Sea legs aren’t apparatuses Joe Weatherby, co-owner of Reef Makers, had to develop. The native New Jersey man is the son of a marina owner and businessman with the first East coast jet ski rental company.

“I grew up on the water. I started working for money on the water when I was 13. Fishing, sailing, boating, and I’ve been a charter boat captain for 25 years.”

Weatherby’s first trip to the Keys was Spring Break in 1982.

“My memories are few and fuzzy. I did spring break properly. I was 19, maybe.”

Today, Weatherby is responsible for perhaps the most spectacular edition to the Key’s seascape. For the past 13 years, he’s been lobbying, proposing and researching to bring the Vandenberg to Key West. Weatherby examined roughly 400 obsolete ships in the United States Military’s fleet, and set eyes on the Vandenberg at the ship’s last home in the James River.

“She caught my eye because she’s big and unique,” Weatherby said. “The radar dishes are iconic I think. I like all ships, but I prefer something like this for a reef because she has so much structure. We picked one that looked cool and would hold a lot of fish.”

The journey to bring the beauty to Key West is as long as the ship herself. Joe first had to sink himself into fundraising work and lengthy, tedious speech writing. During a time when people, cities and the country are all looking around for economic development, Weatherby is confident this project will pay.

“I’m pretty obsessed with tying diving with the ‘Heads in Beds’ theory. I am set on keeping people diving and to allure new people to the world of nitrous. Diving, no doubt, is on people’s bucket lists, and whizz-bang, eye-popping stuff like this drives the desire.”

He’s a diver who isn’t just about satisfying his own insatiable appetite for the underwater world. Weatherby is concerned about the dynamics of the local economy.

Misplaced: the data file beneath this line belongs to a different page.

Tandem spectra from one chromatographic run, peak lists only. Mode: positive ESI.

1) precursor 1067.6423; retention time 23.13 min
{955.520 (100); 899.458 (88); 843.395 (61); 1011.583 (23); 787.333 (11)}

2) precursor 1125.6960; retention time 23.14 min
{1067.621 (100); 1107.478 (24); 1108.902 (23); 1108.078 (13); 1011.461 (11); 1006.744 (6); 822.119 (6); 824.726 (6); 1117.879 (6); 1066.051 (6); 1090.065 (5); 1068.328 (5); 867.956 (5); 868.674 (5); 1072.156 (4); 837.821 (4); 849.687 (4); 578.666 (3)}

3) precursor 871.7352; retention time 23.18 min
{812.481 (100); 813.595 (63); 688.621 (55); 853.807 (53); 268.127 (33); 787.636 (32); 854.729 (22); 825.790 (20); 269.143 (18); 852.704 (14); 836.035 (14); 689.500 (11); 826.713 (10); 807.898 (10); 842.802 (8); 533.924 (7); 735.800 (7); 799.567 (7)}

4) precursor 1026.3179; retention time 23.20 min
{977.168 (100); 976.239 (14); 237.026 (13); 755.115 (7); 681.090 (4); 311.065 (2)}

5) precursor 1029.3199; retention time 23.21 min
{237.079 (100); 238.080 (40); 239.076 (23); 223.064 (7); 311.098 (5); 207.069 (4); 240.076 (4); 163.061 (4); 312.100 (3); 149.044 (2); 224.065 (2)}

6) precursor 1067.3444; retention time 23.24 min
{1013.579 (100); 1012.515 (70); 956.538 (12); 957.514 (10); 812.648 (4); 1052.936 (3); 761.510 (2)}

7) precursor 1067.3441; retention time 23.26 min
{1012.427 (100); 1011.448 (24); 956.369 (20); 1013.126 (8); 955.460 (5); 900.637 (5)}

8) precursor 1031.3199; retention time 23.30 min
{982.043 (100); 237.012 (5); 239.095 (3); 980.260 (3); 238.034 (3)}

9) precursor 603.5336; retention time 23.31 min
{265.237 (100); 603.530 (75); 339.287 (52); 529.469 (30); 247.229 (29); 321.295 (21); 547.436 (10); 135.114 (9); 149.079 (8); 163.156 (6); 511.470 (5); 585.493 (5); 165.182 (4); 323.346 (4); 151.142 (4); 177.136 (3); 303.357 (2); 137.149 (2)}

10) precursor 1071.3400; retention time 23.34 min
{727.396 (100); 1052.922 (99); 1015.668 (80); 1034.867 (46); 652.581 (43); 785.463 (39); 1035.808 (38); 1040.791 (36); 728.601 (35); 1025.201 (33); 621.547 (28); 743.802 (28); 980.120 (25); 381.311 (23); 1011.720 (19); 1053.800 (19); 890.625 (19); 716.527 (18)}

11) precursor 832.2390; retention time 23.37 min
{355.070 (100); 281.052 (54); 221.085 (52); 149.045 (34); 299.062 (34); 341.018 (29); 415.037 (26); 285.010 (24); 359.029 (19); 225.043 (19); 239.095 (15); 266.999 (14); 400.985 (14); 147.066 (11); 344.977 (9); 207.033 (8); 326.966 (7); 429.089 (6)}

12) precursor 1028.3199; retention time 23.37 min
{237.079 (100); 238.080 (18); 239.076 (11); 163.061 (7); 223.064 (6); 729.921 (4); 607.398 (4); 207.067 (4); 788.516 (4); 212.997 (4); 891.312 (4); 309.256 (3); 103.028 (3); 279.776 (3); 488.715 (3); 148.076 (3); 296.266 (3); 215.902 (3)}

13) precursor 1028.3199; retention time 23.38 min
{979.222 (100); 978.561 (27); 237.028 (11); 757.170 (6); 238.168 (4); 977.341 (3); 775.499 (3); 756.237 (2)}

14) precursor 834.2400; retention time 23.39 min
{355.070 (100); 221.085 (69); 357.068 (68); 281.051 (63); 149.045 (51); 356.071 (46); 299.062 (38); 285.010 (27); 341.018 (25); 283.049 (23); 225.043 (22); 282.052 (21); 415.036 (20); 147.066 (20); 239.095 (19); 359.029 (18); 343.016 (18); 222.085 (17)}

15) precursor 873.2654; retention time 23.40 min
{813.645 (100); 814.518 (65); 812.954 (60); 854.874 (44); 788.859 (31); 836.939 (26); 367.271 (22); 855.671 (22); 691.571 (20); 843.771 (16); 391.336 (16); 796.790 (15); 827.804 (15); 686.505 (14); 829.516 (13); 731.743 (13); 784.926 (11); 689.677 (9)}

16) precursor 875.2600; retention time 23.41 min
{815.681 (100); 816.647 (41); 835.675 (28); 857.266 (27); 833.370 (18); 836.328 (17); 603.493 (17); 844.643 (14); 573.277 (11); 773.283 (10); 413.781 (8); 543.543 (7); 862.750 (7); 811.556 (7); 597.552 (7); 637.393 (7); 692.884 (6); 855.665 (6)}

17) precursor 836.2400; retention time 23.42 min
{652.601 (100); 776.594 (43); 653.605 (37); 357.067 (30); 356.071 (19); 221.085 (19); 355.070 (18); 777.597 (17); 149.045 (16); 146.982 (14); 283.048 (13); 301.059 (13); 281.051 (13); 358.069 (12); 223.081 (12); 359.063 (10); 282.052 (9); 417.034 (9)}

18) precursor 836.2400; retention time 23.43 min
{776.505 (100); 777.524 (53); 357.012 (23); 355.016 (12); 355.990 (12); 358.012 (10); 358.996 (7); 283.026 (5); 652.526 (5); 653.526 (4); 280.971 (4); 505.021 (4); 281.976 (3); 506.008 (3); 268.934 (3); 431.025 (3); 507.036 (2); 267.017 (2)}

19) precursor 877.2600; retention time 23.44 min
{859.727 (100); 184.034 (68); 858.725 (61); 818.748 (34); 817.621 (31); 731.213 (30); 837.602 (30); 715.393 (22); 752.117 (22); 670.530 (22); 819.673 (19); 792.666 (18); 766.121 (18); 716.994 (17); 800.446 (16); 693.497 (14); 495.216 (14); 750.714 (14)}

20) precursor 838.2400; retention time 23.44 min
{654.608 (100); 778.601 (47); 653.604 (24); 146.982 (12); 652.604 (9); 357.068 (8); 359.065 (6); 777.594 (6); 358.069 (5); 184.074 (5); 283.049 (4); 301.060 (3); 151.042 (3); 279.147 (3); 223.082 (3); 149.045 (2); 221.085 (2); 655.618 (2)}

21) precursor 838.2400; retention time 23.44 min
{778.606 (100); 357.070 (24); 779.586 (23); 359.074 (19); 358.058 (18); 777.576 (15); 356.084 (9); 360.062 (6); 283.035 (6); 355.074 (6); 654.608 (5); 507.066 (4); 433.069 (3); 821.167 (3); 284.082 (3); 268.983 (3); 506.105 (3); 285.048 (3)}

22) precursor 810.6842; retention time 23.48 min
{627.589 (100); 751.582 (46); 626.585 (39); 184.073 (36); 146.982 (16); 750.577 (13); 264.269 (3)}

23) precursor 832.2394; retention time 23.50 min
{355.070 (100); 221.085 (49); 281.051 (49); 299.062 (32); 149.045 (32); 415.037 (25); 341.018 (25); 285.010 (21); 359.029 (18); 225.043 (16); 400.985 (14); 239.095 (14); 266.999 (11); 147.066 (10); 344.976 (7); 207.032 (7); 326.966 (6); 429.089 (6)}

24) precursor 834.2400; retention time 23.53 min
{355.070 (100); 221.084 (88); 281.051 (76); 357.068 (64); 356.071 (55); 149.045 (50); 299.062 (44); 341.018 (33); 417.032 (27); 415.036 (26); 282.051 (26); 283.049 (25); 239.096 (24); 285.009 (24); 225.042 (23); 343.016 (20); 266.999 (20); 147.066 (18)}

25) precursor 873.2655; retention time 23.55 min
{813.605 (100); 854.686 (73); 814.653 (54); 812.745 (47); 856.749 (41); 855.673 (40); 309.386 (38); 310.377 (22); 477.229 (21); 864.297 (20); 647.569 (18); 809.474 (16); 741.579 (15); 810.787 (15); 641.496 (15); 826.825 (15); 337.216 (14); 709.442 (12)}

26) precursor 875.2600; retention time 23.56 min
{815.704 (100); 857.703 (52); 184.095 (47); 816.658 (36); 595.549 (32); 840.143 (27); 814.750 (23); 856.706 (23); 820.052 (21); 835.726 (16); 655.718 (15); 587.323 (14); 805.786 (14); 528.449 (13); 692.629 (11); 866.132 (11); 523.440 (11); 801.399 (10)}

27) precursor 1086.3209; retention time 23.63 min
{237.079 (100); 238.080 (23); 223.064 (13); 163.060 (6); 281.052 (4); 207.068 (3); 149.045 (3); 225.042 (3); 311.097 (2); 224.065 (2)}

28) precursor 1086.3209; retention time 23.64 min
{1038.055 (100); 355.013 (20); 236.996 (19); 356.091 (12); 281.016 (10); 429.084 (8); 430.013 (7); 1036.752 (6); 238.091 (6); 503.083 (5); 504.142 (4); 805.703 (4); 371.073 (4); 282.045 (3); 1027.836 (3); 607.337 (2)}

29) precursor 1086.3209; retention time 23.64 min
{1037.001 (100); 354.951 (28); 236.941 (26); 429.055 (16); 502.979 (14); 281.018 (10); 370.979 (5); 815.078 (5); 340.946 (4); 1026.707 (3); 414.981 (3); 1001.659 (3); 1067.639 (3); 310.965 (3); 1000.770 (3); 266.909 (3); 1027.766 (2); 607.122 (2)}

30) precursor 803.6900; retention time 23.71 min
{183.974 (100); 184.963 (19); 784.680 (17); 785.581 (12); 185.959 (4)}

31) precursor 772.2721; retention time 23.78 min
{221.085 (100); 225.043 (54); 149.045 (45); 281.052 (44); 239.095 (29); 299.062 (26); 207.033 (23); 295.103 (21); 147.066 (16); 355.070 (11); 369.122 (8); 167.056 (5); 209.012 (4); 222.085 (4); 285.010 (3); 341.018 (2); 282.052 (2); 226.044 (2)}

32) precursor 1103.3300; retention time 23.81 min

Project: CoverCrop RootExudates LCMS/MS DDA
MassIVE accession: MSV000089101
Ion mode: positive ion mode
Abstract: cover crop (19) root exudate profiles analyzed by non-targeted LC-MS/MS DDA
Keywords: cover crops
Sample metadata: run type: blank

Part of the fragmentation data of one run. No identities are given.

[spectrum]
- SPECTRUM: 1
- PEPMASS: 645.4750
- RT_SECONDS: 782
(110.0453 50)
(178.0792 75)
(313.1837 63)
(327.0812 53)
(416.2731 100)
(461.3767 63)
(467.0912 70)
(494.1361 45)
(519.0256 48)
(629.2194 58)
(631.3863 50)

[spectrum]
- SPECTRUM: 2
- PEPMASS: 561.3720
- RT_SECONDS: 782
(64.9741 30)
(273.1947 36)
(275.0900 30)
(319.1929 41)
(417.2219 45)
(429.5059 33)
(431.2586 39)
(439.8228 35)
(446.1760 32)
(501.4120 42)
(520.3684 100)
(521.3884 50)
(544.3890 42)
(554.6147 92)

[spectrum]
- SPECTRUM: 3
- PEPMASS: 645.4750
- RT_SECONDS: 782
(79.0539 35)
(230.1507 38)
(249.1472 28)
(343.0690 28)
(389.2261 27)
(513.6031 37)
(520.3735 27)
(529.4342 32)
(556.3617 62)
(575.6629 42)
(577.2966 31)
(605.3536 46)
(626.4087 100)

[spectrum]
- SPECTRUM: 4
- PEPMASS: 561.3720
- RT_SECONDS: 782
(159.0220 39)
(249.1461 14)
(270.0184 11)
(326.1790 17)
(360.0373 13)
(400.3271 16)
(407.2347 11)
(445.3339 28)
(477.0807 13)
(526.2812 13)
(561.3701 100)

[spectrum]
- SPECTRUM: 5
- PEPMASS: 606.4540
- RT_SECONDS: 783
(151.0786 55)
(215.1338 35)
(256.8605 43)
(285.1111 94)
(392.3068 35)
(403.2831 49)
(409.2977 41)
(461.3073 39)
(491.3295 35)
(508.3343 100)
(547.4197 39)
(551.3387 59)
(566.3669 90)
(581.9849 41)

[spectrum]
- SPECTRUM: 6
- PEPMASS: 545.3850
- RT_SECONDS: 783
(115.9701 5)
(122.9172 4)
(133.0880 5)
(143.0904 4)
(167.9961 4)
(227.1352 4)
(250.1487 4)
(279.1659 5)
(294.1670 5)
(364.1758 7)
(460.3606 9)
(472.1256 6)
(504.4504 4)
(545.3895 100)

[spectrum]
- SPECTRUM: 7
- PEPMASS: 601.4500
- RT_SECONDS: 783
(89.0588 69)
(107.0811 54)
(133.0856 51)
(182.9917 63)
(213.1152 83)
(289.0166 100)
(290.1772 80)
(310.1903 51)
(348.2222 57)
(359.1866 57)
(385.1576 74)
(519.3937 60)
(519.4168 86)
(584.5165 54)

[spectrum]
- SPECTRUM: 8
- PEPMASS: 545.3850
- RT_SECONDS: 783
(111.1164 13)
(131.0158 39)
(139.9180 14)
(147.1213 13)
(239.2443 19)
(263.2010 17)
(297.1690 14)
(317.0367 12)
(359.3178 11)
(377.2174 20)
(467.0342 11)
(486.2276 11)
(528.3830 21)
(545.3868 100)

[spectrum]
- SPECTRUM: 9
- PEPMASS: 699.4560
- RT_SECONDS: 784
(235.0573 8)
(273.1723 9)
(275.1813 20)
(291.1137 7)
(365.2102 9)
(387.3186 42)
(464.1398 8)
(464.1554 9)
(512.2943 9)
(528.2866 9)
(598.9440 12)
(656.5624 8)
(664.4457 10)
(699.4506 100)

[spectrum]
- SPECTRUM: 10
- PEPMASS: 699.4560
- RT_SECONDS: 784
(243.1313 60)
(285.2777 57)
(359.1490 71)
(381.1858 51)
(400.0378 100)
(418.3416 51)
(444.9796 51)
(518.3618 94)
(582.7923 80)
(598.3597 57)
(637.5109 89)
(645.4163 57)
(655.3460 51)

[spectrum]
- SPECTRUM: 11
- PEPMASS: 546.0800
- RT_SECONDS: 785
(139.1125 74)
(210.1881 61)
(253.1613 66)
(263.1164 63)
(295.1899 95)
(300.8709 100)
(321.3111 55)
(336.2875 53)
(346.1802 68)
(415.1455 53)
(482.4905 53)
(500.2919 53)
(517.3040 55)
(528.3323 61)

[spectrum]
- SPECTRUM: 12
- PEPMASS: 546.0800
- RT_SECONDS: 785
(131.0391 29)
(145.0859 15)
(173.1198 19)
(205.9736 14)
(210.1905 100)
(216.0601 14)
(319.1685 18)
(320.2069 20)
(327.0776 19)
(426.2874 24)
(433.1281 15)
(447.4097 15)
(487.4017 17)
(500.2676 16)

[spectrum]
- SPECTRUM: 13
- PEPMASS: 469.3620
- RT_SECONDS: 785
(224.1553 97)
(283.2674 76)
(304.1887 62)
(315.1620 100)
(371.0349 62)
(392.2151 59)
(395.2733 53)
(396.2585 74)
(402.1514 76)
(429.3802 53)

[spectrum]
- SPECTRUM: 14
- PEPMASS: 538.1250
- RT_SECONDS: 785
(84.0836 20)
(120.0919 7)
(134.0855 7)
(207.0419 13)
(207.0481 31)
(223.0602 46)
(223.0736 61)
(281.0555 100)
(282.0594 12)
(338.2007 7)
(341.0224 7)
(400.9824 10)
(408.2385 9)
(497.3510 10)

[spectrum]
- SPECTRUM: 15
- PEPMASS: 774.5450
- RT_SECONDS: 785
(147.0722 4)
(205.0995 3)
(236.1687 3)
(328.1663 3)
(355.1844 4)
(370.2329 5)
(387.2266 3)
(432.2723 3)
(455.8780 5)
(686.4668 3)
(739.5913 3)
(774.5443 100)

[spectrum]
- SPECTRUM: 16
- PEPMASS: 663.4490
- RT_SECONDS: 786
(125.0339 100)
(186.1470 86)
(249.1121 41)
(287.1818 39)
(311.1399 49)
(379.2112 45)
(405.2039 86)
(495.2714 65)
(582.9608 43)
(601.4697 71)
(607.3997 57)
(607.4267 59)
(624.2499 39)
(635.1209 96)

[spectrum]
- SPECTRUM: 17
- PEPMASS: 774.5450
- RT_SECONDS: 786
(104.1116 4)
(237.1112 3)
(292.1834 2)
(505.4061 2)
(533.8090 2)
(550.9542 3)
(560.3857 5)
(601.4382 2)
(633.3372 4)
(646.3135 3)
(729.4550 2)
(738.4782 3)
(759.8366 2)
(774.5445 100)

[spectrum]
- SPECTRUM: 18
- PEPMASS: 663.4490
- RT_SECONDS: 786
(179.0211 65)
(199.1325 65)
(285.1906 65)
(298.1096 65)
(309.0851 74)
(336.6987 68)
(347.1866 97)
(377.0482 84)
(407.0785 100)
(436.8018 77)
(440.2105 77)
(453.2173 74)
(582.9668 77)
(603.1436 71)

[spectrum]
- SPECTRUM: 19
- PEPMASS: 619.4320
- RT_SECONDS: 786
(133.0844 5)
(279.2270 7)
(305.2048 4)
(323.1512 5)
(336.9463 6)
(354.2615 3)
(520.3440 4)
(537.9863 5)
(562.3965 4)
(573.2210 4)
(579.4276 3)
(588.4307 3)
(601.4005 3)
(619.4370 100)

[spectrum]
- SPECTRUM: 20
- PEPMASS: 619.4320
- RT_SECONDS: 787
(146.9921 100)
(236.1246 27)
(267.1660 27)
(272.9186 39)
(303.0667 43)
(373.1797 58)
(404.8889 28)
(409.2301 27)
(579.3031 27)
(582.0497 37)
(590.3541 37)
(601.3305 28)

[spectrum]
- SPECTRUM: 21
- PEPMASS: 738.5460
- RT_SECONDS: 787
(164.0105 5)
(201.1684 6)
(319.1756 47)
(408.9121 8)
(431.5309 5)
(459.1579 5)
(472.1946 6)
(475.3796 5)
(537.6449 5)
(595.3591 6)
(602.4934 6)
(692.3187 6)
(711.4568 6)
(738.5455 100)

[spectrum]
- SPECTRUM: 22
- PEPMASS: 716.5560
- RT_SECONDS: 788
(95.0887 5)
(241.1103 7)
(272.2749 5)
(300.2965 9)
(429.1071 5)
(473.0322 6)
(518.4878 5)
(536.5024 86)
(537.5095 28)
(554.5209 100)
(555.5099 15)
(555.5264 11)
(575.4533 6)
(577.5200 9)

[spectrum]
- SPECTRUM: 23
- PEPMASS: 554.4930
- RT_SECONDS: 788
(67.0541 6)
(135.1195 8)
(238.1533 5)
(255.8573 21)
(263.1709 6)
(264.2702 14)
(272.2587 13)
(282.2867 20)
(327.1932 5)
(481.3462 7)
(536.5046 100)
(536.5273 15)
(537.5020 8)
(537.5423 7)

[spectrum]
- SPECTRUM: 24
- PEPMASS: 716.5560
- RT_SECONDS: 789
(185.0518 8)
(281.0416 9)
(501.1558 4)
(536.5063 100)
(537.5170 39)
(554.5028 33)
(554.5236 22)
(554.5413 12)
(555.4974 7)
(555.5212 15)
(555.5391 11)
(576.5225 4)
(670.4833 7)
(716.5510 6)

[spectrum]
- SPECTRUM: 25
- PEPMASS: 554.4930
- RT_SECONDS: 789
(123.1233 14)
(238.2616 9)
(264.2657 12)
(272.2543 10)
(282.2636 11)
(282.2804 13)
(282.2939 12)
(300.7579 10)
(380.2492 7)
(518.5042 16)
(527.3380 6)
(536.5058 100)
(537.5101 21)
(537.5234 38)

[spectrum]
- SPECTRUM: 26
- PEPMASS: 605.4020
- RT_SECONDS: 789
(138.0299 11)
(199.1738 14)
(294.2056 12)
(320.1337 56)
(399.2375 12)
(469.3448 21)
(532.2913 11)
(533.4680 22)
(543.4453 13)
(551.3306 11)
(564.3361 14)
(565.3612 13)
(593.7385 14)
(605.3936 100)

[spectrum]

“We have a different pure economic development plan. The fish and that stuff is very, very important, but also locally, the Vandenberg will provide jobs and revenue.”

Right now, Weatherby is working with a team of 40 specialists, cleaning up the ship to make sure she is environmentally sound. One million feet of wire and a half-million gallons of fuel had to be removed, as well as, all of the switches and machinery. When the environmental clean-up is over, the Vandenberg will be sunk seven miles off shore towards Cuba, in 140 feet of water. Spanning almost two football fields in length, she stands ten stories high.

“On the right days, weather permitting you will be able to see it snorkeling or from a glass bottom boat. Everyone who comes to our community will be able to participate in viewing the sea life it will attract. There will be deep water and shallow water fish and everything in between.”

Weatherby wants his fellow residents and tourists to know the ‘reef’ will be treated like a public park, and divers will need to remember not to exceed their training capabilities or equipment specifications.

The Vandenberg has a rich and glorious history. She transported troops in WWII and served in both theatres. In the 1940s and 1950s she brought refugees from Europe to the U.S. and Australia.

“The ship has a storied past,” he relayed. “I think there’s nothing more fitting than being an underwater classroom, research laboratory and world-class recreational destination. She will be in our waters for the next 100 years plus.”

You can usually walk up to Weatherby while he’s feasting on his favorite fish sandwich at the Hogfish, or hanging at one of his watering holes, the Green Parrot or ½ Shell Raw Bar. He claims his favorite drinks are grape Kool-Aid and chocolate milk, but those who know him, know better.

“It has been known I’ll go for something stronger at nighttime.”

When this project hits bottom, Weatherby plans to do some globetrotting in search of his next treasure.

“I’ll look around for some more of this, just not for Key West. I’ll travel around the world. Maybe I’ll write a book.”

And with a twinkle in his eye, he’s off to go back on board his baby.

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